Wednesday, April 20, 2005

The second coming…
…of News over the Internet? Well, it certainly seems like it. Apparently, two of the most prestigious news providers in the US — Wall Street Journal owner Dow Jones and the publishers of The New York Times — are turning to their Internet ventures to shore up sliding profits, hit by shrinking print ad spends. Interestingly, in this quarter, Dow Jones's online operations for the first time earned more money than the flagship Wall Street Journal and Barron's, the weekly financial magazine. New York Times, on its part, said it was optimistic about About.com, an site it acquired this year.
But, perhaps the biggest endorsement has come from the man who epitomizes the term media moghul -- Rupert Murdoch. Last week, he reportedly told newspaper editors that they cannot afford to ignore the growing popularity of the Internet and suggested some had been too slow to offer "compelling and relevant" content online.
Having been closely associated with online journalism for the greater part of my career, I for one will be standing on the sidelines cheering for a comeback. Yes, I was one of the early converts to this medium. Long before, D-O-T-C-O-M became synonymous with six-figure salaries. When I joined the online section of one of India’s biggest national daily, my then boss cautioned: if this clicks, the sky is the limit, if it doesn’t you may have to take a serious relook at your career prospects. As it turned out, he was partly right. By that time, I had moved on to a national news channel that was testing the waters of the worldwide web. It was challenging to try and build a news website from scratch. However, in all that time I was waiting for the BIG OFFER. There were some, but then I couldn’t bring myself to take the leap of faith. Pluckier colleagues, who waded into big bucks, evoked envy. However, on hindsight it seems discretion was indeed the better part of valour. Next stop: The online venture of one of the country’s most popular weekly news magazine. Here, for the first time, I felt I had arrived as an online journalist. No, they were not paying me big bucks, but it was exciting work. Whatsmore, you had all the resources at your disposal for meeting the dictates of the new medium. It was the Golden Age of Net News (that was what I thought and being part of a great team fanned the feeling). But, it was a short-lived affair. Suddenly, the imperative of making money superseded that of creating compelling content. Result: The site folded up leaving a number of colleagues without a job. That was it. It was then that I decided to kiss my HTML codes goodbye.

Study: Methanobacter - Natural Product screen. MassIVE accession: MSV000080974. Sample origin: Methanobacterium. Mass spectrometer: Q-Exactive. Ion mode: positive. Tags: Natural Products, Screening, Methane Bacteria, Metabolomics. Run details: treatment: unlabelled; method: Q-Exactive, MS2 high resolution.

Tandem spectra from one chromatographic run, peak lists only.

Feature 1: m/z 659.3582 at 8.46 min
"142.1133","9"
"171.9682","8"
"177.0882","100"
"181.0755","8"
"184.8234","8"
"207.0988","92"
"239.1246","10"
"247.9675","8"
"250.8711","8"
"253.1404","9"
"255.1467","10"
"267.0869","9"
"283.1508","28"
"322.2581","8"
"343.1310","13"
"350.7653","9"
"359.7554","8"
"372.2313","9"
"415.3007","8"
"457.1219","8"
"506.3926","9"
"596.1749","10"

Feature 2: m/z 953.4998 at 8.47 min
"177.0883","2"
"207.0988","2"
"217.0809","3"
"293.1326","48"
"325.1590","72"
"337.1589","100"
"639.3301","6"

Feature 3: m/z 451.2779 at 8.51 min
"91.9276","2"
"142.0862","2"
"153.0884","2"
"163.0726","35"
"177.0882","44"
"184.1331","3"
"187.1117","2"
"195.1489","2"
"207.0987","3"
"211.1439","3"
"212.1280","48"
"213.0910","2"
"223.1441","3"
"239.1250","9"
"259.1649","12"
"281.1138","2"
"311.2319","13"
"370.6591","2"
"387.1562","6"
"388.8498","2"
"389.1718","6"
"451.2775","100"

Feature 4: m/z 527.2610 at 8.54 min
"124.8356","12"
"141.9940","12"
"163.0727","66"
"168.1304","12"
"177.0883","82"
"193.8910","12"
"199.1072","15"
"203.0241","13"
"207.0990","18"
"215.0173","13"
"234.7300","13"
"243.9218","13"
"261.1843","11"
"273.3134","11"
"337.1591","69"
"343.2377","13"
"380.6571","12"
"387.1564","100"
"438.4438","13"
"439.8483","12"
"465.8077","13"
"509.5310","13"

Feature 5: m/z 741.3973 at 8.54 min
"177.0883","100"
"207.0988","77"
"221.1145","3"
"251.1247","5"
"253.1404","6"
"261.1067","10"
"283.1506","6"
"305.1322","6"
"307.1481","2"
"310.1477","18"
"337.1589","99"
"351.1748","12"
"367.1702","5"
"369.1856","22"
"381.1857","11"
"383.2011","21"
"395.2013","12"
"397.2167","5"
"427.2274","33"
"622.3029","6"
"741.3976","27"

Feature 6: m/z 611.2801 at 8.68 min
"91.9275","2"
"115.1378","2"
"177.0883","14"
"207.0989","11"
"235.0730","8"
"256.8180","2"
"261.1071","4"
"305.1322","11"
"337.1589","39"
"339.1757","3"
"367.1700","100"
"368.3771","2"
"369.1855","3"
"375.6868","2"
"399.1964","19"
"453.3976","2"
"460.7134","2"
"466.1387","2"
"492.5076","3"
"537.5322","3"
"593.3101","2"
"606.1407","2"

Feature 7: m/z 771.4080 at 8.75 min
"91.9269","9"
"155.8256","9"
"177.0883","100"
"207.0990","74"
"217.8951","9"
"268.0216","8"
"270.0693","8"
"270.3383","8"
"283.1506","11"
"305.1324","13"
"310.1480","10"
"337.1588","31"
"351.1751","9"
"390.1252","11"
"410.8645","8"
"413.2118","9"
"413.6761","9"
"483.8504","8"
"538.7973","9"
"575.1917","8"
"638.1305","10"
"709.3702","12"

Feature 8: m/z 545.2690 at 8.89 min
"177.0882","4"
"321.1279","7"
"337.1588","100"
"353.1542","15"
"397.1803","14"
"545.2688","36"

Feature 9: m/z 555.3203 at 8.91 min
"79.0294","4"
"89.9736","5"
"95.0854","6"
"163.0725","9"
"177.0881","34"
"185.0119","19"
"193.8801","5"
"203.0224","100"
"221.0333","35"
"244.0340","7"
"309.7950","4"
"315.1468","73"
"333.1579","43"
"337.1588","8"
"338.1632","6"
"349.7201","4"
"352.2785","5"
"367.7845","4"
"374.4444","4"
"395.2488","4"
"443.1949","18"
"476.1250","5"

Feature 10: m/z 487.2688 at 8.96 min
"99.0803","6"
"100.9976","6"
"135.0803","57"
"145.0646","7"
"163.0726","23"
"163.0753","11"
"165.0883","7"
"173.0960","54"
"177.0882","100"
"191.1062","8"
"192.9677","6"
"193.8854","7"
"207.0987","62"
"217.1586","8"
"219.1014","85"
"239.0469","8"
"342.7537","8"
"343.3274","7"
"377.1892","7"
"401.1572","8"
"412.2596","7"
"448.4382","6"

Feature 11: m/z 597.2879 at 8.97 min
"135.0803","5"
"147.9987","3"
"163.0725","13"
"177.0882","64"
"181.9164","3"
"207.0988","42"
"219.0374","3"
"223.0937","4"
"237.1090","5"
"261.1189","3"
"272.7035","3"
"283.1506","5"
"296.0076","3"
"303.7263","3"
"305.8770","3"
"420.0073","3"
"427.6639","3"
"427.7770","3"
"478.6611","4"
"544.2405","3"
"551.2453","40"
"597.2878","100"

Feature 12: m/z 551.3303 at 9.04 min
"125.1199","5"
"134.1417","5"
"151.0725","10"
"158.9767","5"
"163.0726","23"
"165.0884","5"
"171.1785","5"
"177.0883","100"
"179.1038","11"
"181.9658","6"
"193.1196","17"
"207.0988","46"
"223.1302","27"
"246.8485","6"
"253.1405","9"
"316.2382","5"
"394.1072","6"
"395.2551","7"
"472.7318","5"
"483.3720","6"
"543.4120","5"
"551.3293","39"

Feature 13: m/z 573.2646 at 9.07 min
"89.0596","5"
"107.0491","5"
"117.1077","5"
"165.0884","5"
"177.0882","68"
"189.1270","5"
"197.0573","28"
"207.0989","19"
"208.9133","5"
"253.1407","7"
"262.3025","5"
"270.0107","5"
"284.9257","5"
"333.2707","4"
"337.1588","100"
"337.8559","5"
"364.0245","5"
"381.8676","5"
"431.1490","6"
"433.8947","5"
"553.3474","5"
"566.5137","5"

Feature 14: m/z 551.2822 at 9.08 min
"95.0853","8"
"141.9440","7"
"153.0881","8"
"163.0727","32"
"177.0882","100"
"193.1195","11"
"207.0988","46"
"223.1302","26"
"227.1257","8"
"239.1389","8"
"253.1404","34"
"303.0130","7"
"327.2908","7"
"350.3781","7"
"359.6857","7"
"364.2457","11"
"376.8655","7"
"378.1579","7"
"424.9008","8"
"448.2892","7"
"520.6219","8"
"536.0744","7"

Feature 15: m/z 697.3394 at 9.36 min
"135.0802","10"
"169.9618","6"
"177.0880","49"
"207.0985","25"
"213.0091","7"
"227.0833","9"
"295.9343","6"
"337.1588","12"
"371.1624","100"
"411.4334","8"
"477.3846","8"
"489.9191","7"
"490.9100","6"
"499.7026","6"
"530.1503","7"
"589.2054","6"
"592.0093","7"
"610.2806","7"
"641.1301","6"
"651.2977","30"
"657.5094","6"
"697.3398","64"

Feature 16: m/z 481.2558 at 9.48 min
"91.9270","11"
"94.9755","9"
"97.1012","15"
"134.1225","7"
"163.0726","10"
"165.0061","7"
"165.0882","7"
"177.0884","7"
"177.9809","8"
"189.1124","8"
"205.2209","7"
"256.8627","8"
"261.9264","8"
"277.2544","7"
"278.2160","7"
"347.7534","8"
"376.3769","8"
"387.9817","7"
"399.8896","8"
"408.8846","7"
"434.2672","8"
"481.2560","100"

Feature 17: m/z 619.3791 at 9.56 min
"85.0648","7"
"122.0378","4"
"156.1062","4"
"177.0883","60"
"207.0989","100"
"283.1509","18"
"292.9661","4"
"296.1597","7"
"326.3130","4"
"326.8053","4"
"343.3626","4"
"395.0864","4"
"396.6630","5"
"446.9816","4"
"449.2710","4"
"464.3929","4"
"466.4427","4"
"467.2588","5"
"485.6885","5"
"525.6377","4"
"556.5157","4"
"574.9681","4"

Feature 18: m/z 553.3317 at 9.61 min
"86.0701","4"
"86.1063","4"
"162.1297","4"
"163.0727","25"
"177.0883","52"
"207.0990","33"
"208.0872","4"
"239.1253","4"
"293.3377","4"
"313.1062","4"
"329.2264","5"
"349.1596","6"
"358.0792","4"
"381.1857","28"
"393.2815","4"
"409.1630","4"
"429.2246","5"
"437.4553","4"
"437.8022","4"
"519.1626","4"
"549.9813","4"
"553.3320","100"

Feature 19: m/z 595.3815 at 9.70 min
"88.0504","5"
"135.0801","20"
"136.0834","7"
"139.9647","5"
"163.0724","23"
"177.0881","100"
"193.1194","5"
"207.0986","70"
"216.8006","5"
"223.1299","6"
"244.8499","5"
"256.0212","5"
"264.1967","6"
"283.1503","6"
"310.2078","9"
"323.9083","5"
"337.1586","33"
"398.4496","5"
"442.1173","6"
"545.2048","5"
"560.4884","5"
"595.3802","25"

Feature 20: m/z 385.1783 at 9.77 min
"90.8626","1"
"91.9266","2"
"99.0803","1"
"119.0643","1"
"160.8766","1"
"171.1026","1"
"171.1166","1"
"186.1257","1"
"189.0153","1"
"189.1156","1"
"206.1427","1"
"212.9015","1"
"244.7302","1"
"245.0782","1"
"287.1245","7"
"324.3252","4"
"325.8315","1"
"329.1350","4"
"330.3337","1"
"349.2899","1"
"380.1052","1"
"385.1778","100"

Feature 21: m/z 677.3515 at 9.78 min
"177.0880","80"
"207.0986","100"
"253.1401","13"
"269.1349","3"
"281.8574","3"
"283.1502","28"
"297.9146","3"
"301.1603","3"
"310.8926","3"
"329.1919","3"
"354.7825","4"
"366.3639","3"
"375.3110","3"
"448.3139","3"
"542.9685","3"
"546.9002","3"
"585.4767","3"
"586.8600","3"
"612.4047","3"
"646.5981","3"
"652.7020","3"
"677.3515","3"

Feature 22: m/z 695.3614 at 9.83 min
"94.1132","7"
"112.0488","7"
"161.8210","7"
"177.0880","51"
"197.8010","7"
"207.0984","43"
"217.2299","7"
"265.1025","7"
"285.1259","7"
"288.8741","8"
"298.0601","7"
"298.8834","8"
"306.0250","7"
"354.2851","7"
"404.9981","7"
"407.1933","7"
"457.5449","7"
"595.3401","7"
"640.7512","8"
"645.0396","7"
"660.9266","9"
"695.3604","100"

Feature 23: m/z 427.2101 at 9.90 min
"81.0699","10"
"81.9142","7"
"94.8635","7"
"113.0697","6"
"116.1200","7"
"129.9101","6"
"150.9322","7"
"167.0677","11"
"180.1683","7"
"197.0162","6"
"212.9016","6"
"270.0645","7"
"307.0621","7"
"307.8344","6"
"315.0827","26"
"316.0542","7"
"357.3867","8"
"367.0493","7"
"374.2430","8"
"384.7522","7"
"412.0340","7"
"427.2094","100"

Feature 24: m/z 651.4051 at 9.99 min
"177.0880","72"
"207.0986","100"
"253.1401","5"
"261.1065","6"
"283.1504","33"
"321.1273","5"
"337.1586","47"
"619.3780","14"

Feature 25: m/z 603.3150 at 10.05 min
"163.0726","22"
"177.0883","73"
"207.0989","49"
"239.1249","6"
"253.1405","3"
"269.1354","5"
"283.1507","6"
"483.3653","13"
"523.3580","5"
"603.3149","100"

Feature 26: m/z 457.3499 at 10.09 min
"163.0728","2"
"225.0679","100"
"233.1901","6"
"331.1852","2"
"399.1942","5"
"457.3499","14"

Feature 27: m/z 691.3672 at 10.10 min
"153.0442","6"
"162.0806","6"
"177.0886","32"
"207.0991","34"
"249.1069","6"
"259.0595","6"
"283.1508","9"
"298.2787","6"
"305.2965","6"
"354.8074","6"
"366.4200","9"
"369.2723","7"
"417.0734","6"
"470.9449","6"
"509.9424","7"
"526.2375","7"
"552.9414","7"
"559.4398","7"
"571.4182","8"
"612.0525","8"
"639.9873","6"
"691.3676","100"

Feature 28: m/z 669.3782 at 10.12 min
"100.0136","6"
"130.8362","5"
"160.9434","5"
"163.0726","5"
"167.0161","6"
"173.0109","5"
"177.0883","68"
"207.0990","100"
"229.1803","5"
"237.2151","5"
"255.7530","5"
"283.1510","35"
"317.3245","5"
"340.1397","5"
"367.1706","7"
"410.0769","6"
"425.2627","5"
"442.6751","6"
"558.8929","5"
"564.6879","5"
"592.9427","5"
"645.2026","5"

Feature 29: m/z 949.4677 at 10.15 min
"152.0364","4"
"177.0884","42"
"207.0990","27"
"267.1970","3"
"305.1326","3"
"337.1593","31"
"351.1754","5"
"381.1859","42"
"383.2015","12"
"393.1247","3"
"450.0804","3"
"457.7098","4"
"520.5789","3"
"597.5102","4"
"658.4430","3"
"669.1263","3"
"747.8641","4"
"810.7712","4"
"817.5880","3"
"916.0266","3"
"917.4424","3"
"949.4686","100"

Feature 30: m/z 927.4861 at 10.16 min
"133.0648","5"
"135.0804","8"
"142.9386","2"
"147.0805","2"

Later, blogs happened. And as they slowly started to make their presence felt as an alternative source of news, I silently cheered.
Though I am keeping my fingers crossed for now, for me a Return to E-nnocence seems no more possible.

Comments:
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